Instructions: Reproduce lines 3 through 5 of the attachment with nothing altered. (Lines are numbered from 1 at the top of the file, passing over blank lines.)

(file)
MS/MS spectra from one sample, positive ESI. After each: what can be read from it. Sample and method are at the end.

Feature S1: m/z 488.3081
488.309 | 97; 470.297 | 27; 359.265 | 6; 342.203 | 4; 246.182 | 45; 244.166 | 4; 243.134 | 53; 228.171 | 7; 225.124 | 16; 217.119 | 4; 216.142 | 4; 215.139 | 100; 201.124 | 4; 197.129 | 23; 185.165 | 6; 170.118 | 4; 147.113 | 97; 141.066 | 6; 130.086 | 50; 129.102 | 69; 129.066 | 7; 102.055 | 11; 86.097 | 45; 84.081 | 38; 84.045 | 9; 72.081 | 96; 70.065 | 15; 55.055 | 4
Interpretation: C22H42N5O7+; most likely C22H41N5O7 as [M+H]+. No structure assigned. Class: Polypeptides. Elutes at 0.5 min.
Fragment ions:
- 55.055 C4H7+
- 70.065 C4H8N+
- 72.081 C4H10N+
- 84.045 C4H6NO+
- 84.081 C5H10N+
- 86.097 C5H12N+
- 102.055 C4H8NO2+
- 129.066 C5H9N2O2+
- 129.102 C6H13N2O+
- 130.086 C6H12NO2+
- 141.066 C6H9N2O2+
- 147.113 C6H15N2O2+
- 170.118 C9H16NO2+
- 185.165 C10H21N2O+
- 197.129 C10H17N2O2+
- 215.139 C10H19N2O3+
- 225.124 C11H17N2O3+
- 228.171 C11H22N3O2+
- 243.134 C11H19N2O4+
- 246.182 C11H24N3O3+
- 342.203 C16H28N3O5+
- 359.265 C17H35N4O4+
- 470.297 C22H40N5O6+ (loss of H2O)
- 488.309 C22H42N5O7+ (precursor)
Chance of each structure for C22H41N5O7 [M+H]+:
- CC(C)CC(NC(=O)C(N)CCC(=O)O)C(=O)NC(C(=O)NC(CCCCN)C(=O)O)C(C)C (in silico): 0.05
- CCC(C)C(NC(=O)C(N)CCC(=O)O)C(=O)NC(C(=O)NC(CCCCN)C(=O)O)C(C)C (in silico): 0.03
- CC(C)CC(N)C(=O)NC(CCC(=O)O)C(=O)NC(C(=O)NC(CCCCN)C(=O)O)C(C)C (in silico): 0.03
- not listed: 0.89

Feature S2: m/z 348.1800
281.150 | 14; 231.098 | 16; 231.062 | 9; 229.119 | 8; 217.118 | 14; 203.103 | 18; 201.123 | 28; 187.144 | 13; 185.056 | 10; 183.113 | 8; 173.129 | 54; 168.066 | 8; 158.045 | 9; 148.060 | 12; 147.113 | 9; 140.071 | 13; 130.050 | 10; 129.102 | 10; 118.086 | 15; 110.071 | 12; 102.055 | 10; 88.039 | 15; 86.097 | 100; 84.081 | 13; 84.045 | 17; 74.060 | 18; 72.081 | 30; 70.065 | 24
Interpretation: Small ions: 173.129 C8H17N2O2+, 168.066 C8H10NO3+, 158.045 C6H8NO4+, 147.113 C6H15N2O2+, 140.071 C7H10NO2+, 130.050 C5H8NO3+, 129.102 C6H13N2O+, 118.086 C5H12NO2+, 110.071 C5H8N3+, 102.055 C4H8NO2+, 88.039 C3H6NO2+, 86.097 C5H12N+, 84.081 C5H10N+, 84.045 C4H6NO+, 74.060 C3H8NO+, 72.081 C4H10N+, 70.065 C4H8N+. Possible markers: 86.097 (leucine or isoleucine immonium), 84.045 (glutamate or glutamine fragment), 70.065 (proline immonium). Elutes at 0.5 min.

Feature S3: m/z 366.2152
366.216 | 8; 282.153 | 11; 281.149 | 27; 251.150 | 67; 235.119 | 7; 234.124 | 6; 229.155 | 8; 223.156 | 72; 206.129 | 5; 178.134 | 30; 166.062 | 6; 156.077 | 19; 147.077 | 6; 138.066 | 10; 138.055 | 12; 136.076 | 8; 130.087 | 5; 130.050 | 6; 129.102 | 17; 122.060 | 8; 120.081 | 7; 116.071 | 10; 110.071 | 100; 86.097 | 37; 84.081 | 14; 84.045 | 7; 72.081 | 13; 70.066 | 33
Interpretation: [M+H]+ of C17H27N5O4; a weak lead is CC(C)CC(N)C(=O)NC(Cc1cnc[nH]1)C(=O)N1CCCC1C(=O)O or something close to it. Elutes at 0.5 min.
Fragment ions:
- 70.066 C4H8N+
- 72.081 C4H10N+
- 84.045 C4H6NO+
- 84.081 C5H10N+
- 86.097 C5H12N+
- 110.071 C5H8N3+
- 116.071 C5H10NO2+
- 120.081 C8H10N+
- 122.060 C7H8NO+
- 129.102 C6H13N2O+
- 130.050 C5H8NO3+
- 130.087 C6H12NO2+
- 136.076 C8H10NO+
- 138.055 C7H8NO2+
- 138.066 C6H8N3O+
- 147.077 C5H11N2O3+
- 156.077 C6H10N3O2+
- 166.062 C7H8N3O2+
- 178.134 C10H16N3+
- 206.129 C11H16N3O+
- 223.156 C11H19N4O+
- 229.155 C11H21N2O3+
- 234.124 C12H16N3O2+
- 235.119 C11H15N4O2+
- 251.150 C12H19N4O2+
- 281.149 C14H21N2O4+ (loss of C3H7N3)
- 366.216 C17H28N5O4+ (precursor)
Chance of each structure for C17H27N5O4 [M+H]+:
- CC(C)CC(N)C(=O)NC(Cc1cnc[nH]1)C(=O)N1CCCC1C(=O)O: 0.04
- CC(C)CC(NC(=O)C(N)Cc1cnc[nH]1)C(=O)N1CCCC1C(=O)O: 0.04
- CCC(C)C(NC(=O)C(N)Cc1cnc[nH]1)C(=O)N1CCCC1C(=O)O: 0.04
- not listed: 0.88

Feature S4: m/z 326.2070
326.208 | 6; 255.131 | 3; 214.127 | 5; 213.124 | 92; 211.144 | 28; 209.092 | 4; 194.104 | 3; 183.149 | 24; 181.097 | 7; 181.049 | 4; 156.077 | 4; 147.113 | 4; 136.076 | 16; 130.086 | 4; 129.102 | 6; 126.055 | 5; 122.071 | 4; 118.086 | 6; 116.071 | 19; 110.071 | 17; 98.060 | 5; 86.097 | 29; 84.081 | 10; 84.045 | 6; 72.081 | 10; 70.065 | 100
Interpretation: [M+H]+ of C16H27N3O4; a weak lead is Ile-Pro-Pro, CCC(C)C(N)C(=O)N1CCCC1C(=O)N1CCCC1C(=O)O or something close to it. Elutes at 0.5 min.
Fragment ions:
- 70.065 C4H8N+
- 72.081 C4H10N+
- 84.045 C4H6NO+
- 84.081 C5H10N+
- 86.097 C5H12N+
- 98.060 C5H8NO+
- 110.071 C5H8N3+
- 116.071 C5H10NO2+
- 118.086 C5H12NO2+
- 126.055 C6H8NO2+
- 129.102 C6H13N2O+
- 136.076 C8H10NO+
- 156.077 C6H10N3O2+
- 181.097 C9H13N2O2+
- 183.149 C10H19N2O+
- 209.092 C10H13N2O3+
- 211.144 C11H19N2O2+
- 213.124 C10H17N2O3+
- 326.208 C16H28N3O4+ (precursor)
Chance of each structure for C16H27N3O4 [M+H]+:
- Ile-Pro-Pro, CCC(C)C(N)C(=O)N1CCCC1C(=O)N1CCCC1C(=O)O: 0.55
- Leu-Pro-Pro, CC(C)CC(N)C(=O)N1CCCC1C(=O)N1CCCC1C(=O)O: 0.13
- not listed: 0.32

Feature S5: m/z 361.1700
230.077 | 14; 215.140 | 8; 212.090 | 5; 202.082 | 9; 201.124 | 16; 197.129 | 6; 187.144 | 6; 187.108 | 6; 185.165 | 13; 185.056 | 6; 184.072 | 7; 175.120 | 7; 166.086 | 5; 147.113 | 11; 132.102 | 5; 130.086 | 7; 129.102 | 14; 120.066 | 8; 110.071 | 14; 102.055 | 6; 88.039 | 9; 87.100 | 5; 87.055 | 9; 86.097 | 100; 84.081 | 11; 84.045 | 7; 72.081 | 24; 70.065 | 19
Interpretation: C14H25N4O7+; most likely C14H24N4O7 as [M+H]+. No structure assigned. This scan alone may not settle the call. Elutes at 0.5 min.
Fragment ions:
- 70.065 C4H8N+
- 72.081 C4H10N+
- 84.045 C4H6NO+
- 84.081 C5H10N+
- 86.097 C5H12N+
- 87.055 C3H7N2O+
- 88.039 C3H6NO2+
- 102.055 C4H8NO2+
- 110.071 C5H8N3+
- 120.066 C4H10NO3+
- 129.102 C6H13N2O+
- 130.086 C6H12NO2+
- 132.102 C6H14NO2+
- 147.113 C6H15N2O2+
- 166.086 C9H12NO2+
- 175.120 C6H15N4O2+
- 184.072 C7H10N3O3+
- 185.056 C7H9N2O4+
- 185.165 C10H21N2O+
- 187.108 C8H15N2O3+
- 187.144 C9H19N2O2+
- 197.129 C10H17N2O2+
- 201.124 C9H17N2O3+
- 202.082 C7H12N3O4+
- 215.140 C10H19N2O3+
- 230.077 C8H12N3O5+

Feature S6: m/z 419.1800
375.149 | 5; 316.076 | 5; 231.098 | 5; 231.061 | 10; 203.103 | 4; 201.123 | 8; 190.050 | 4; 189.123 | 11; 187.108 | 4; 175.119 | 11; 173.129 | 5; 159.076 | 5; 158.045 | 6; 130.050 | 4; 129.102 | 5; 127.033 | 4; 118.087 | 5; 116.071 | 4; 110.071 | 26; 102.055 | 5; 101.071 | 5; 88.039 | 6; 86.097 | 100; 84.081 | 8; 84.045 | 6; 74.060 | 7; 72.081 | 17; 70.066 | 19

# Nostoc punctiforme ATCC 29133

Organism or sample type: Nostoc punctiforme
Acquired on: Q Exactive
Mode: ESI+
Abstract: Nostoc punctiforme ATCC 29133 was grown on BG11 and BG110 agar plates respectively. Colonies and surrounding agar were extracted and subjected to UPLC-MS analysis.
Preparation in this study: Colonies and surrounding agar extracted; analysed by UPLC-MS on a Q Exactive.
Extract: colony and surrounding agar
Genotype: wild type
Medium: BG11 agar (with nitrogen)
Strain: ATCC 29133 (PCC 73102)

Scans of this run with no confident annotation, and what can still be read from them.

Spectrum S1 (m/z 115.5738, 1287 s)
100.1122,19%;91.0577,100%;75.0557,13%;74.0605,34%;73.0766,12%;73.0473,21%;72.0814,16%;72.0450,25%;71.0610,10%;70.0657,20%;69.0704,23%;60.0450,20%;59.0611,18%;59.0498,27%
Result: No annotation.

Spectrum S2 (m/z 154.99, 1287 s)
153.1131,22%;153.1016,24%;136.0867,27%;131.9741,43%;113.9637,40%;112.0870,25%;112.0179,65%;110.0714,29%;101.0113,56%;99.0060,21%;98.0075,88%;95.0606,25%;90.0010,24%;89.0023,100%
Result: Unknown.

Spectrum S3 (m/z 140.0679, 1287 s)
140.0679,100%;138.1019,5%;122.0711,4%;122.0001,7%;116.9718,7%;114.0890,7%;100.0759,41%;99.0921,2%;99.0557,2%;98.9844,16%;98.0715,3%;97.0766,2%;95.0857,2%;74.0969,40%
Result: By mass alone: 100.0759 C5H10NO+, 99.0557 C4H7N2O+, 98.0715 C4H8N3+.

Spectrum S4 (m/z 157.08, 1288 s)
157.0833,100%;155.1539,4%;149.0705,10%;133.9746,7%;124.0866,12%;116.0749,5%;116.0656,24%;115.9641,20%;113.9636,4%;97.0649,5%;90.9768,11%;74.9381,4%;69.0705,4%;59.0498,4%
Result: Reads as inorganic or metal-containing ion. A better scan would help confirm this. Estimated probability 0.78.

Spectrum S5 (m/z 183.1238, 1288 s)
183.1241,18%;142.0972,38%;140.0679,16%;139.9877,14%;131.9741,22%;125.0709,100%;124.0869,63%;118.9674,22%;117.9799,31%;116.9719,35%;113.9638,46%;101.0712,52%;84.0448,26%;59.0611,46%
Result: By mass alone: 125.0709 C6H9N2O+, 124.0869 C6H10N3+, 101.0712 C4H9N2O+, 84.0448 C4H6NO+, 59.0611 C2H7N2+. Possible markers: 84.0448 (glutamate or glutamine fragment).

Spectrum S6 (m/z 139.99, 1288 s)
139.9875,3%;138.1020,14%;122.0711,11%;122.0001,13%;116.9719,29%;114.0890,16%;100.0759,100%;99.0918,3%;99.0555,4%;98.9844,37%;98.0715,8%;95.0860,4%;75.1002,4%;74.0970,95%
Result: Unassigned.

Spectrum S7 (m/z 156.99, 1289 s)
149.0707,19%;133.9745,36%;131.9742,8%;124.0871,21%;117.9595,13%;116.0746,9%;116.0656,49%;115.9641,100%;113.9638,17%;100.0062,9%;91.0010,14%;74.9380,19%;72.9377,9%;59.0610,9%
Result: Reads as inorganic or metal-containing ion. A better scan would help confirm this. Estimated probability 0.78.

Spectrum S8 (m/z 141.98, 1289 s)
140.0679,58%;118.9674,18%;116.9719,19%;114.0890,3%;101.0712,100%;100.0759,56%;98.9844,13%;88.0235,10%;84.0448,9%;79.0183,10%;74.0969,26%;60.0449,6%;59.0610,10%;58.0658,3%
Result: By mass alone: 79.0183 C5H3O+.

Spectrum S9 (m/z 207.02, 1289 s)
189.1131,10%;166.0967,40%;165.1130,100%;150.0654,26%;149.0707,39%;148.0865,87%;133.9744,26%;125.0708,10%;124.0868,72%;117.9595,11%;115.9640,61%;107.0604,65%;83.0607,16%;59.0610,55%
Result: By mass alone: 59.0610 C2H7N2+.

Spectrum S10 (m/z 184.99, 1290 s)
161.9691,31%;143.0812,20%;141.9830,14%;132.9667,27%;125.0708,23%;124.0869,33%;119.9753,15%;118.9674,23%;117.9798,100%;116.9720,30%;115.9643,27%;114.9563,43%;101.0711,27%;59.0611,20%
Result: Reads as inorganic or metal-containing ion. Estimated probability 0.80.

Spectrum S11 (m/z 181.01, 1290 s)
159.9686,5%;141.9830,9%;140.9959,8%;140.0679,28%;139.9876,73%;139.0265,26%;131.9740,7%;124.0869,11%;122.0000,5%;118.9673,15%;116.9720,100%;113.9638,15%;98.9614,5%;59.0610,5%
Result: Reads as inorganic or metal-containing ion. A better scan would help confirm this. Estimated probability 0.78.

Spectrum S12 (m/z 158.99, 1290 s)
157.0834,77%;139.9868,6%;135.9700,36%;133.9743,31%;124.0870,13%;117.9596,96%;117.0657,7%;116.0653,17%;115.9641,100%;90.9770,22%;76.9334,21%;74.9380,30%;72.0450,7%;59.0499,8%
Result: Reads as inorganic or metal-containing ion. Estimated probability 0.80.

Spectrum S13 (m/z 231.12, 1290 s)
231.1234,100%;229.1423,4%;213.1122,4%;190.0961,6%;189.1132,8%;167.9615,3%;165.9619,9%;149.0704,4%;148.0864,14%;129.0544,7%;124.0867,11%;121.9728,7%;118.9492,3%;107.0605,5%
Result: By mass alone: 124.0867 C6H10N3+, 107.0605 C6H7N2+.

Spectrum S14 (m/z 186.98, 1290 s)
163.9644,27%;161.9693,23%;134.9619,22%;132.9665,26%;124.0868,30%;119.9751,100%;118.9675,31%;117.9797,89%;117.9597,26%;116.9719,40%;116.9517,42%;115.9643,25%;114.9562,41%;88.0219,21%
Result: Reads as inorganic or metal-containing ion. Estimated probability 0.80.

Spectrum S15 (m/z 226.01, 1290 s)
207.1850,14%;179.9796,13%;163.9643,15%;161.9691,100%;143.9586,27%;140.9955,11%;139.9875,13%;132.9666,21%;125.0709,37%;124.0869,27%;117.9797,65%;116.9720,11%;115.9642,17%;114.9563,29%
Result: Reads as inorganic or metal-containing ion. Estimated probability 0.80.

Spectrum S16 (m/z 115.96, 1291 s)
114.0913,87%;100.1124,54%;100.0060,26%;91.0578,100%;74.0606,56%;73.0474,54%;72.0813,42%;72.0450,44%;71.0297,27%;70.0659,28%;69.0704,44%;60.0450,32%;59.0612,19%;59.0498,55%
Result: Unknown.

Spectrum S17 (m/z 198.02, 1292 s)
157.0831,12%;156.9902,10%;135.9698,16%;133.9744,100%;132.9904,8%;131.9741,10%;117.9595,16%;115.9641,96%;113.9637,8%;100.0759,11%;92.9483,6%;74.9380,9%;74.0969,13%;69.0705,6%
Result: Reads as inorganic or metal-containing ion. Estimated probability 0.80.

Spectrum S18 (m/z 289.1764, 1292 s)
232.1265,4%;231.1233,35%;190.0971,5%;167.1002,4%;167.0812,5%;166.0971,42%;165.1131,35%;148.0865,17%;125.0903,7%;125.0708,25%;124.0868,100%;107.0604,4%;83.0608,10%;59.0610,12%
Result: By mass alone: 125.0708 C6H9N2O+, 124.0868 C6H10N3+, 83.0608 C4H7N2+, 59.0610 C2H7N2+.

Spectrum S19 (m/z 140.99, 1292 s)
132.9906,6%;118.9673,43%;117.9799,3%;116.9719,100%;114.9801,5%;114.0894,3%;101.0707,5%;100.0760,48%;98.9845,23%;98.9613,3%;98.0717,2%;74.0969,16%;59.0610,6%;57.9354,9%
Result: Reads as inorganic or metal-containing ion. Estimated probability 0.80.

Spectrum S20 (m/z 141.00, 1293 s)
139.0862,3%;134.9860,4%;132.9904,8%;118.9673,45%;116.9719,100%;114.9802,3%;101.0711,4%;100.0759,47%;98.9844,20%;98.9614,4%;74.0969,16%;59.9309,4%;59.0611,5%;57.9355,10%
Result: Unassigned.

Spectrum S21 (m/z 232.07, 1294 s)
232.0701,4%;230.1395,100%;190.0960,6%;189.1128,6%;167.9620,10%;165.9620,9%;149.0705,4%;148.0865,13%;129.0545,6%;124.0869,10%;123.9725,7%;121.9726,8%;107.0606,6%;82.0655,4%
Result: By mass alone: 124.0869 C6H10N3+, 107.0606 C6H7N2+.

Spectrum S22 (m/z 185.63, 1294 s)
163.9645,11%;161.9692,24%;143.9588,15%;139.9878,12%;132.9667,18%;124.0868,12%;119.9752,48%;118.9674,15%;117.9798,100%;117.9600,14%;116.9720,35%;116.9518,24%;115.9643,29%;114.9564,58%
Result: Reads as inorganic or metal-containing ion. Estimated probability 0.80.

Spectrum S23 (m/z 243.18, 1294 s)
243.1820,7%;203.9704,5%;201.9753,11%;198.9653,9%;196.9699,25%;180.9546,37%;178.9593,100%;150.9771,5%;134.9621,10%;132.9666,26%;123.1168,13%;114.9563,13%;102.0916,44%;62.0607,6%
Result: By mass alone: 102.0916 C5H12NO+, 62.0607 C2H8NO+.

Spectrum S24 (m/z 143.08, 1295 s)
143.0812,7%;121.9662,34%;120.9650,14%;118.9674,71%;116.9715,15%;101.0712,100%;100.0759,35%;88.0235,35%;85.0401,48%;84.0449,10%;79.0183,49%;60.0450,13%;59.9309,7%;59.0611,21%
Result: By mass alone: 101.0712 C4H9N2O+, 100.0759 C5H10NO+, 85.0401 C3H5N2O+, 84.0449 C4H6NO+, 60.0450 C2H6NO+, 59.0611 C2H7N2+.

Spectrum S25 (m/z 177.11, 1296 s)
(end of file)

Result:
488.309 | 97; 470.297 | 27; 359.265 | 6; 342.203 | 4; 246.182 | 45; 244.166 | 4; 243.134 | 53; 228.171 | 7; 225.124 | 16; 217.119 | 4; 216.142 | 4; 215.139 | 100; 201.124 | 4; 197.129 | 23; 185.165 | 6; 170.118 | 4; 147.113 | 97; 141.066 | 6; 130.086 | 50; 129.102 | 69; 129.066 | 7; 102.055 | 11; 86.097 | 45; 84.081 | 38; 84.045 | 9; 72.081 | 96; 70.065 | 15; 55.055 | 4
Interpretation: C22H42N5O7+; most likely C22H41N5O7 as [M+H]+. No structure assigned. Class: Polypeptides. Elutes at 0.5 min.
Fragment ions: